November 20, 2014
When it comes to using a public restroom, many people try to avoid it out of the fear they might pick up some kind of disease. In this article, we’ll explore 5 different things you should know.
However, the fears most people have when it comes to public restrooms aren’t actually based in reality.
1. Public Restrooms Are Dangerous And Should Be Avoided? False!
While it’s a fact that public restrooms, depending on the way they’re cleaned, can be a breeding ground for bacteria, the fears people have are generally without grounds.
These days, companies have strict regulations regarding the design of their restrooms.
Proper ventilation and a spacious interior does a lot to prevent bacteria from multiplying. Also, most companies generally have professional cleaning services that come in on a daily or weekly basis to ensure the restroom(s) remain clean and in accordance with local and state public health agencies.
2. It Helps To Cover Public Toilet Seats To Protect Yourself
Toilet seat covers are designed to protect your body from skin to surface transfer of bacteria. Generally, there is a danger of public toilet seats because of bacteria strains like Community-Associated Methicillin Resistant Staphylococcus Aureus (CA-MRSA). Similar Staph bacteria strains, as well as streptococcus, while not as serious, can also be transferred through contact.
Getting a “MRSA” or “staph” infection can make you incredibly sick, make you miss work, and make you feel terrible, but using a toilet seat cover minimizes the risk of this type of bacteria transfer/infection.
3. Proper Bathroom Etiquette Is Key To Staying Safe
Many people worry about public restroom germs, and yet completely forego any form of restroom etiquette. The proper method of washing your hands in a public restroom requires that you first wash your hands as usual, then dry your hands with a paper towel.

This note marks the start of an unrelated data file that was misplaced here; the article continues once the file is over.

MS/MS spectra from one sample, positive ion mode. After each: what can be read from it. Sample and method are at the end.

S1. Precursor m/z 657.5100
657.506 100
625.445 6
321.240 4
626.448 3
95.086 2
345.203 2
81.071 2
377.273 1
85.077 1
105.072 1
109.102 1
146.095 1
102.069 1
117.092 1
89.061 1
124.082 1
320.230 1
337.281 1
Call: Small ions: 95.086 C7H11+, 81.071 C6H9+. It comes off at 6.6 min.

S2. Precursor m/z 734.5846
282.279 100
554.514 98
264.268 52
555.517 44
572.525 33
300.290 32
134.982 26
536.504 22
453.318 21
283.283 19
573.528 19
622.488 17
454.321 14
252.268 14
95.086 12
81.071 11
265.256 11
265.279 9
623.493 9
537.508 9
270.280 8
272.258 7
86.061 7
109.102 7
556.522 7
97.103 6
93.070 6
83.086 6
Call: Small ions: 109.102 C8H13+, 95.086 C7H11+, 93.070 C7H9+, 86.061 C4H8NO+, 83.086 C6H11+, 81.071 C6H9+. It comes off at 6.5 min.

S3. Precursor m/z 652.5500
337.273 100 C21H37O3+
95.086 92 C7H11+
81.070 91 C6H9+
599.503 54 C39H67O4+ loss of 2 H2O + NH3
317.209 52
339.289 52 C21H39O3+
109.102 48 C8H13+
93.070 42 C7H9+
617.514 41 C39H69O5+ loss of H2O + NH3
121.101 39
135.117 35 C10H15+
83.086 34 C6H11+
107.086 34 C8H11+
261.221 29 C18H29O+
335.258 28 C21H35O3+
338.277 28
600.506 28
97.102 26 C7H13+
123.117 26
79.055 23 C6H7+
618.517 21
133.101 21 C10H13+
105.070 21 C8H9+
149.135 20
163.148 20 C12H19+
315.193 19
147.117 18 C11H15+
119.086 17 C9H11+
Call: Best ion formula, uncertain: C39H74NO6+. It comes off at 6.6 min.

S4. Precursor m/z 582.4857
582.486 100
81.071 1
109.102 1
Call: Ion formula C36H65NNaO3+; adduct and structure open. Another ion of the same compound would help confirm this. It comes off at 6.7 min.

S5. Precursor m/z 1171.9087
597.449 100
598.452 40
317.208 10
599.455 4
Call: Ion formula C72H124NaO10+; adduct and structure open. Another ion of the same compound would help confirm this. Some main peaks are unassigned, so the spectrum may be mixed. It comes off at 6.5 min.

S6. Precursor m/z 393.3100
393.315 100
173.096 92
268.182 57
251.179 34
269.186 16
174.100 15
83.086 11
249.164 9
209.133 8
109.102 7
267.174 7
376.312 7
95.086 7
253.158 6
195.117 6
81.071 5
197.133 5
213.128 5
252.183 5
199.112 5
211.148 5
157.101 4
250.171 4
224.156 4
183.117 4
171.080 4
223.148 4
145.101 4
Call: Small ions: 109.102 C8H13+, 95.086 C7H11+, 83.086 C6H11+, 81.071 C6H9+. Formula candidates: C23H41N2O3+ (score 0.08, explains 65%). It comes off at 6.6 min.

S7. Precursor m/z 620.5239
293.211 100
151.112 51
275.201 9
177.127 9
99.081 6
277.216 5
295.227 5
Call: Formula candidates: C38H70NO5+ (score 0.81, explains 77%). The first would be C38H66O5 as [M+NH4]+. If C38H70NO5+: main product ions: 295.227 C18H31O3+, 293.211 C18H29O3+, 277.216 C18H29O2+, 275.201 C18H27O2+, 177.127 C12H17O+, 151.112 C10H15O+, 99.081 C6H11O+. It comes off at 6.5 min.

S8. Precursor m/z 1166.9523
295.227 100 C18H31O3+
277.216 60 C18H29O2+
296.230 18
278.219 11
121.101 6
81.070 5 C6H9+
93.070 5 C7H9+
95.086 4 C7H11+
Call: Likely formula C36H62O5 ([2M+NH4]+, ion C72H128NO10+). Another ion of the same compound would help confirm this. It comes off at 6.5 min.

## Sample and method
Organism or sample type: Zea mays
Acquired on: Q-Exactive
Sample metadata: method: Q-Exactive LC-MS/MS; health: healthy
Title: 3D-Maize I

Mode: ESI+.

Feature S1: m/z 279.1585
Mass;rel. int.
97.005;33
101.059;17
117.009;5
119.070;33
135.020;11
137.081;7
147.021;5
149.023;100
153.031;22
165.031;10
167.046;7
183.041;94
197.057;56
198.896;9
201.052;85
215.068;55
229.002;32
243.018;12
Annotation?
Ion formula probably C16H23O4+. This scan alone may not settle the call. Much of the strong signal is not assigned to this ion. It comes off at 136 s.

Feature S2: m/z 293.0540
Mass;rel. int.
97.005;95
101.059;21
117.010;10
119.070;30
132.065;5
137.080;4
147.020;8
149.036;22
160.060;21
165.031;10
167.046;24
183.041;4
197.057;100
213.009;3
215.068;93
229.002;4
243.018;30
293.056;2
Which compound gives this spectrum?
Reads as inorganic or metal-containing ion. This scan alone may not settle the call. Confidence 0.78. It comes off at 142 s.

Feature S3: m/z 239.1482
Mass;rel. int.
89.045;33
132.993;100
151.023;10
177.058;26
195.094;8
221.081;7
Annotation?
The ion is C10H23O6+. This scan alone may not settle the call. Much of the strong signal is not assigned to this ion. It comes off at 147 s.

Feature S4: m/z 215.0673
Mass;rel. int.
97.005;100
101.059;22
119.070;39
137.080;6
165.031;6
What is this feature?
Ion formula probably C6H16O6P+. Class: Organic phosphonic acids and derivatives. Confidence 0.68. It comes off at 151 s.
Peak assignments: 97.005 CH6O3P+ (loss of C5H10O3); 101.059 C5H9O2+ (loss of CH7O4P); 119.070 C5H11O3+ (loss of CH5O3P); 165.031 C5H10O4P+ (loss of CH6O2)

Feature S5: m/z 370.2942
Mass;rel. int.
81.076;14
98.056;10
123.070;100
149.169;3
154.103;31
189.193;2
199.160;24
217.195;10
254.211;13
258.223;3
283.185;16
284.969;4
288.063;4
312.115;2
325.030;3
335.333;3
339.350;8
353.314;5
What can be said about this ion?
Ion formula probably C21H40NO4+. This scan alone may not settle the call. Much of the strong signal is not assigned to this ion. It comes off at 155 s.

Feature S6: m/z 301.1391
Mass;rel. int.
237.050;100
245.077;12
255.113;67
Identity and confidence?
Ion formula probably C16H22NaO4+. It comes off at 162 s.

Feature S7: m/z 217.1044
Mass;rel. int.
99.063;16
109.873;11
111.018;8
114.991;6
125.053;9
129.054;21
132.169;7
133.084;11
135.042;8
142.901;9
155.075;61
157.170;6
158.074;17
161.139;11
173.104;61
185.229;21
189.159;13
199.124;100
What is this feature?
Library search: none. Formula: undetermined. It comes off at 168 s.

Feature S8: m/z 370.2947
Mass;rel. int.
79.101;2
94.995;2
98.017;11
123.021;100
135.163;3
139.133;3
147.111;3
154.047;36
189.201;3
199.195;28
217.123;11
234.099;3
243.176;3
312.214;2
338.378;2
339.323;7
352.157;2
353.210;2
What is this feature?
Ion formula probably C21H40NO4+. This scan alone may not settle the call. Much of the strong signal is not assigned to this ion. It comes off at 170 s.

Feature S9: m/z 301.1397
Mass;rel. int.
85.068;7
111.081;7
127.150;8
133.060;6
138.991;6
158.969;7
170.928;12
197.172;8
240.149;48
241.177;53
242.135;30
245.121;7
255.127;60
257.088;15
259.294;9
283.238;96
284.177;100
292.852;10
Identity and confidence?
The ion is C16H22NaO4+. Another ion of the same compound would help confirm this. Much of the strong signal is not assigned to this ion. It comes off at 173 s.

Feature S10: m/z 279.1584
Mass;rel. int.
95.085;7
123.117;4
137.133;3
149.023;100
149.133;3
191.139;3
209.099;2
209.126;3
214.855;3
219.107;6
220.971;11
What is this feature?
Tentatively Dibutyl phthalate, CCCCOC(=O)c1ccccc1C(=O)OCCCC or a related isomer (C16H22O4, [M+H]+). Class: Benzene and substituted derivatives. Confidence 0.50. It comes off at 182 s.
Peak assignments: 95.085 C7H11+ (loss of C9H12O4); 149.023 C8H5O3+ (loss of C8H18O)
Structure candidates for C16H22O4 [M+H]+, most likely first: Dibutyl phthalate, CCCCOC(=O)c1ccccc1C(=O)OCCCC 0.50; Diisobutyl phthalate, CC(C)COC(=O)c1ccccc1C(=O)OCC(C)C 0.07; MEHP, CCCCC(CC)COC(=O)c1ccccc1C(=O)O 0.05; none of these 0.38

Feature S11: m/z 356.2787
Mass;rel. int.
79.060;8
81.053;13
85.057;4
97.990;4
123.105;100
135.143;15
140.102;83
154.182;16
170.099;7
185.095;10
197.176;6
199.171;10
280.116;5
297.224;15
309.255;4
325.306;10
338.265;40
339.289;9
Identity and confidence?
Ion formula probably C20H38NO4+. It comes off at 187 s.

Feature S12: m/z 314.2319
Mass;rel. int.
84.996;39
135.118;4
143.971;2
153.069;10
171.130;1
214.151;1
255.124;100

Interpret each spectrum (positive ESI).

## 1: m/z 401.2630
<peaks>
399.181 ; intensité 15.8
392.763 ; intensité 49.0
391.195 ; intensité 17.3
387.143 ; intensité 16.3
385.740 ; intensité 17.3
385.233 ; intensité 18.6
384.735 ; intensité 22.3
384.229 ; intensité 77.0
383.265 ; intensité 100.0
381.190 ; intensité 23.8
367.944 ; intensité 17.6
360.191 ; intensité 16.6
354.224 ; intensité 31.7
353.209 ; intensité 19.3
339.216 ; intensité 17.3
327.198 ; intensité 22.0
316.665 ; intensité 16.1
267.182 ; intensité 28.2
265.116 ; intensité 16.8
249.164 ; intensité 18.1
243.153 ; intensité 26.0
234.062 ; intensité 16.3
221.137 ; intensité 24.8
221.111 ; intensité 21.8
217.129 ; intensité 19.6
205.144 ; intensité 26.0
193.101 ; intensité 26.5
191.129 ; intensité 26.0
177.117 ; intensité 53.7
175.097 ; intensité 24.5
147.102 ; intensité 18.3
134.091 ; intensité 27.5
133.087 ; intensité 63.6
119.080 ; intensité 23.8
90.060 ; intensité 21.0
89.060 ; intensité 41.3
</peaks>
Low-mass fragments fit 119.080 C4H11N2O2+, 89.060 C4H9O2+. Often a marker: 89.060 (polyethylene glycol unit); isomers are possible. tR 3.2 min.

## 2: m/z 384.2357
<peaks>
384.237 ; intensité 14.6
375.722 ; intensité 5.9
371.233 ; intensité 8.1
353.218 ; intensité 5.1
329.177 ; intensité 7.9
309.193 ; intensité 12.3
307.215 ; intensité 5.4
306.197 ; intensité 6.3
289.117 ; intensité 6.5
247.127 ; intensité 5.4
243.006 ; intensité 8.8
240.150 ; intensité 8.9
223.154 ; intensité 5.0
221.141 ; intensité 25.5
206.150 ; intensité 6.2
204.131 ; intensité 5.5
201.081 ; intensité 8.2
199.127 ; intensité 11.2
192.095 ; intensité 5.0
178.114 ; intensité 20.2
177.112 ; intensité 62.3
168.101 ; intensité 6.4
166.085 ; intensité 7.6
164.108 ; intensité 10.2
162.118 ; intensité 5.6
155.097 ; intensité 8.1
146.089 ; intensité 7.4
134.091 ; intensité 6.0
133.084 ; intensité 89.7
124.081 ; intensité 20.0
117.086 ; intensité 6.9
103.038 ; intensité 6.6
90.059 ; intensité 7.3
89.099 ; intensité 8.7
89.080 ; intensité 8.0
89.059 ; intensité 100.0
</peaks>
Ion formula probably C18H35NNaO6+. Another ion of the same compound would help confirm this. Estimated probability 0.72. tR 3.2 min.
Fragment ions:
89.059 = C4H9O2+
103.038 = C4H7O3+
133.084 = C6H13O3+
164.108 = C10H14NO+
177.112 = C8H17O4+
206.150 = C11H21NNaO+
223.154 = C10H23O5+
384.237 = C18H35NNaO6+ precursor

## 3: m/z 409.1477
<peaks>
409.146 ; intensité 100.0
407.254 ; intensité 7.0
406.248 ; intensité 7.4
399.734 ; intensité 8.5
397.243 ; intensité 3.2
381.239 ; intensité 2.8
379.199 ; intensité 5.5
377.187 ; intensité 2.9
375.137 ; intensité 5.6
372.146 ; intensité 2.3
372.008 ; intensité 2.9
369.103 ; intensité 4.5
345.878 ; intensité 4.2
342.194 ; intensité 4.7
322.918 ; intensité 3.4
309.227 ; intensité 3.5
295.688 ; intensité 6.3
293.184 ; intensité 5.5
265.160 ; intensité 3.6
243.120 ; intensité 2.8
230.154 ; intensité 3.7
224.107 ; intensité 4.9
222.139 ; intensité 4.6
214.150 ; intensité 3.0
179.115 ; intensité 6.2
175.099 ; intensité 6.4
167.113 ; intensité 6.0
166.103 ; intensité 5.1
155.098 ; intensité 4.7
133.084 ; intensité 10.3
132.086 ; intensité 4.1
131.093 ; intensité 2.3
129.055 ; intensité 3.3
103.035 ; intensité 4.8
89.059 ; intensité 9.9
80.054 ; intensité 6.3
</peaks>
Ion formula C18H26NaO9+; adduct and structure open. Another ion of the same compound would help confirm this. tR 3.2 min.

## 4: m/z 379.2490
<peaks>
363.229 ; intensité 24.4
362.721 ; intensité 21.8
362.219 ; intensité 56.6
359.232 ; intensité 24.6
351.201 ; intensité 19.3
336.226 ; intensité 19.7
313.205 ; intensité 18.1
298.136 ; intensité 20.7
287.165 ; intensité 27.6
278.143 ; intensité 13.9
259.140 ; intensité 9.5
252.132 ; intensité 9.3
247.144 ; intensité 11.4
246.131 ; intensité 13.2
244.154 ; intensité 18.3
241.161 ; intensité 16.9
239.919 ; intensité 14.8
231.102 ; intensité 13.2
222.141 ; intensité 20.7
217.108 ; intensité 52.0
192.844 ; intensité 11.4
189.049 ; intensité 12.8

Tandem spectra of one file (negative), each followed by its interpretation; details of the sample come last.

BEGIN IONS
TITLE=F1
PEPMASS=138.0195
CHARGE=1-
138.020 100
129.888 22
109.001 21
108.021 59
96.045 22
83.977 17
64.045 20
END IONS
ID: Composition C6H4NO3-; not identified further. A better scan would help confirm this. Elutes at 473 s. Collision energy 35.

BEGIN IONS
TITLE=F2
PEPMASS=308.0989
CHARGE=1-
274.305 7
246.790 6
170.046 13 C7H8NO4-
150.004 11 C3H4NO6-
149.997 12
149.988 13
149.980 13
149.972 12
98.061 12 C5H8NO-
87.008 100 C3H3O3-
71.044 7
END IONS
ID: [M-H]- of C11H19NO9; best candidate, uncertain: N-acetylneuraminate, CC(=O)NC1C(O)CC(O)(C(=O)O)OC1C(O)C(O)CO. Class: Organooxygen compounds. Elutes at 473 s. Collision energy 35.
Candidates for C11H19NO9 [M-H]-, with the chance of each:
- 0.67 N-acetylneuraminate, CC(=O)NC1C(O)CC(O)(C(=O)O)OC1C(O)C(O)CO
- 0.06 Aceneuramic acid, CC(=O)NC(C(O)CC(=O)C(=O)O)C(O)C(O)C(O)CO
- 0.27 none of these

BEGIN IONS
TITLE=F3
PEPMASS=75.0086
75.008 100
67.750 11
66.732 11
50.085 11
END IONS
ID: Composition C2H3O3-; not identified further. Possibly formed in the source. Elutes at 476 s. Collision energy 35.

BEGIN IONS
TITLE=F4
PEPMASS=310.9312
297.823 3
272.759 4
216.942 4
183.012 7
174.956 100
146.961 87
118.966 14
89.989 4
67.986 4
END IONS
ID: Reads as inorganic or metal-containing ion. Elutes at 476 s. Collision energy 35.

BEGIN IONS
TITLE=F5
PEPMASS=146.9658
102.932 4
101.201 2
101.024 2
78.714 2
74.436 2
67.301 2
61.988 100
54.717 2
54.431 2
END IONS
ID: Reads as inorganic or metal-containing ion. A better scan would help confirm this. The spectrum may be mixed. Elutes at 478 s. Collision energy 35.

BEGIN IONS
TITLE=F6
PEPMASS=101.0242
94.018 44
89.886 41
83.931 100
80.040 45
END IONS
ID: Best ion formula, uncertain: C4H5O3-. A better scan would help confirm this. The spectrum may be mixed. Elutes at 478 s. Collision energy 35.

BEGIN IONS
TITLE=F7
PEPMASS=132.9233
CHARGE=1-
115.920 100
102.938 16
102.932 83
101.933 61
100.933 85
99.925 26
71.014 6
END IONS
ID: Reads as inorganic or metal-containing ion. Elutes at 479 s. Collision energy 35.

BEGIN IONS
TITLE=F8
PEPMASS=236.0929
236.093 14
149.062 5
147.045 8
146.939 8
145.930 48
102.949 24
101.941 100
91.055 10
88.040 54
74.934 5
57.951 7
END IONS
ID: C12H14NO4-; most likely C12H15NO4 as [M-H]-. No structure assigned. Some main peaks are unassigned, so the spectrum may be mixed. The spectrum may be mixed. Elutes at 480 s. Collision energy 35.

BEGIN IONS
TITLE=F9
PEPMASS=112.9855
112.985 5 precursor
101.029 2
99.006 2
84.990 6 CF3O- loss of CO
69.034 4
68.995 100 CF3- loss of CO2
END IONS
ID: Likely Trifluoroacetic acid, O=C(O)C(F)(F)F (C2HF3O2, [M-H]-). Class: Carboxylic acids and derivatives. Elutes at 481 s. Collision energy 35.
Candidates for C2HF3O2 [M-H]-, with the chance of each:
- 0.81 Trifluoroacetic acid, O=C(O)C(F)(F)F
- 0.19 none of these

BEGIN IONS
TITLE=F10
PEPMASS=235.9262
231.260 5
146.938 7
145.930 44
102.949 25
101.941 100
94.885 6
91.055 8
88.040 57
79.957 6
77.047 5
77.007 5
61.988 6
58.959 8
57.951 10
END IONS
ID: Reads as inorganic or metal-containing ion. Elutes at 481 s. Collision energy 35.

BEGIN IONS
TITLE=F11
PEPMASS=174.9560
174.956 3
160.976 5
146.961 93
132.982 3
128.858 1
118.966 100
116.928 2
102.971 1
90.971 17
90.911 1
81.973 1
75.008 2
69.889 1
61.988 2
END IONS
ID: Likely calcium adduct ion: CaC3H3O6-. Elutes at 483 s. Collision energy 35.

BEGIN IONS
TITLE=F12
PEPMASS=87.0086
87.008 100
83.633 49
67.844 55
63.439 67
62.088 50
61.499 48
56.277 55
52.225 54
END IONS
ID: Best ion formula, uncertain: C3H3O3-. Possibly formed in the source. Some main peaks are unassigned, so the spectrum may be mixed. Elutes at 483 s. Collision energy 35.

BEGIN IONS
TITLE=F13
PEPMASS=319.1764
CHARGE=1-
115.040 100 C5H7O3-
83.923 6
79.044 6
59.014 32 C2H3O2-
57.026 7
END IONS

Then, in order to prevent any form of contamination when you turn the water off, proper restroom etiquette instructs us to use a dry paper towel when turning off the faucet handle. Also, when opening the restroom door to leave, you should use another dry paper towel to grip the handle.
Many people don’t to wash their hands, and when they grip the handle of the door, germs remain on the handle.
If you’re flushing the toilet, use toilet paper to press the handle also helps to prevent the spread of germs. Flushing the toilet with the lid down is also a courteous practice to prevent germs from becoming airborne.
This way, when the next person enters the restroom, they’ll have less of a chance of inhaling germs in the air.
Also, if using the hand dryer, don’t touch the “on” button with your hands. Instead, press the button with your elbow (if you have a long sleeve shirt on) or lean against it with your body so you don’t contact your skin where other people have been touching.
4. The Strength Of Antibacterial Soap Doesn’t Actually Make Much Of A Difference
There’s a growing debate in the commercial cleaning world as to whether or not the chemical strength of the soap you use to wash your hands actually makes a difference when it comes to preventing infection.
The truth is, the amount of time we spend washing our hands isn’t enough time to kill bacteria strains like E.coli, Staph, and Strep. Additionally, the chemical strength of current antibacterial soaps isn’t strong enough to kill the viruses. If antibacterial soaps were created in the strength needed to kill the viruses, it would damage our skin.
Point being, it’s currently a raging debate whether using antibacterial soaps is a step backwards. The Food and Drug Administration states that “antibacterial soap offers no discernible benefit over plain old water and soap. There’s also sufficient evidence and claims that antibacterial soap is actually contributing to antibiotic resistant strains of bacteria.
Many commercial cleaning services are switching to “green friendly” soaps in response to public outcry.
5. Just Because There’s A Clean Smell In A Restroom, It Doesn’t Always Count For Much
Many people are under the common misconception that if a restroom smells clean, it’s actually clean. This isn’t always true, and it can sometimes lead to commercial cleaning employees spending less time cleaning, as they know the restroom will “smell” clean to the customer base without them having to put the time and effort into an appropriate cleaning practice.
In all actuality, janitorial companies should spend time training their employees to use soap, but also put emphasis on the importance of “deep cleaning” the restrooms properly to prevent bacterial growth.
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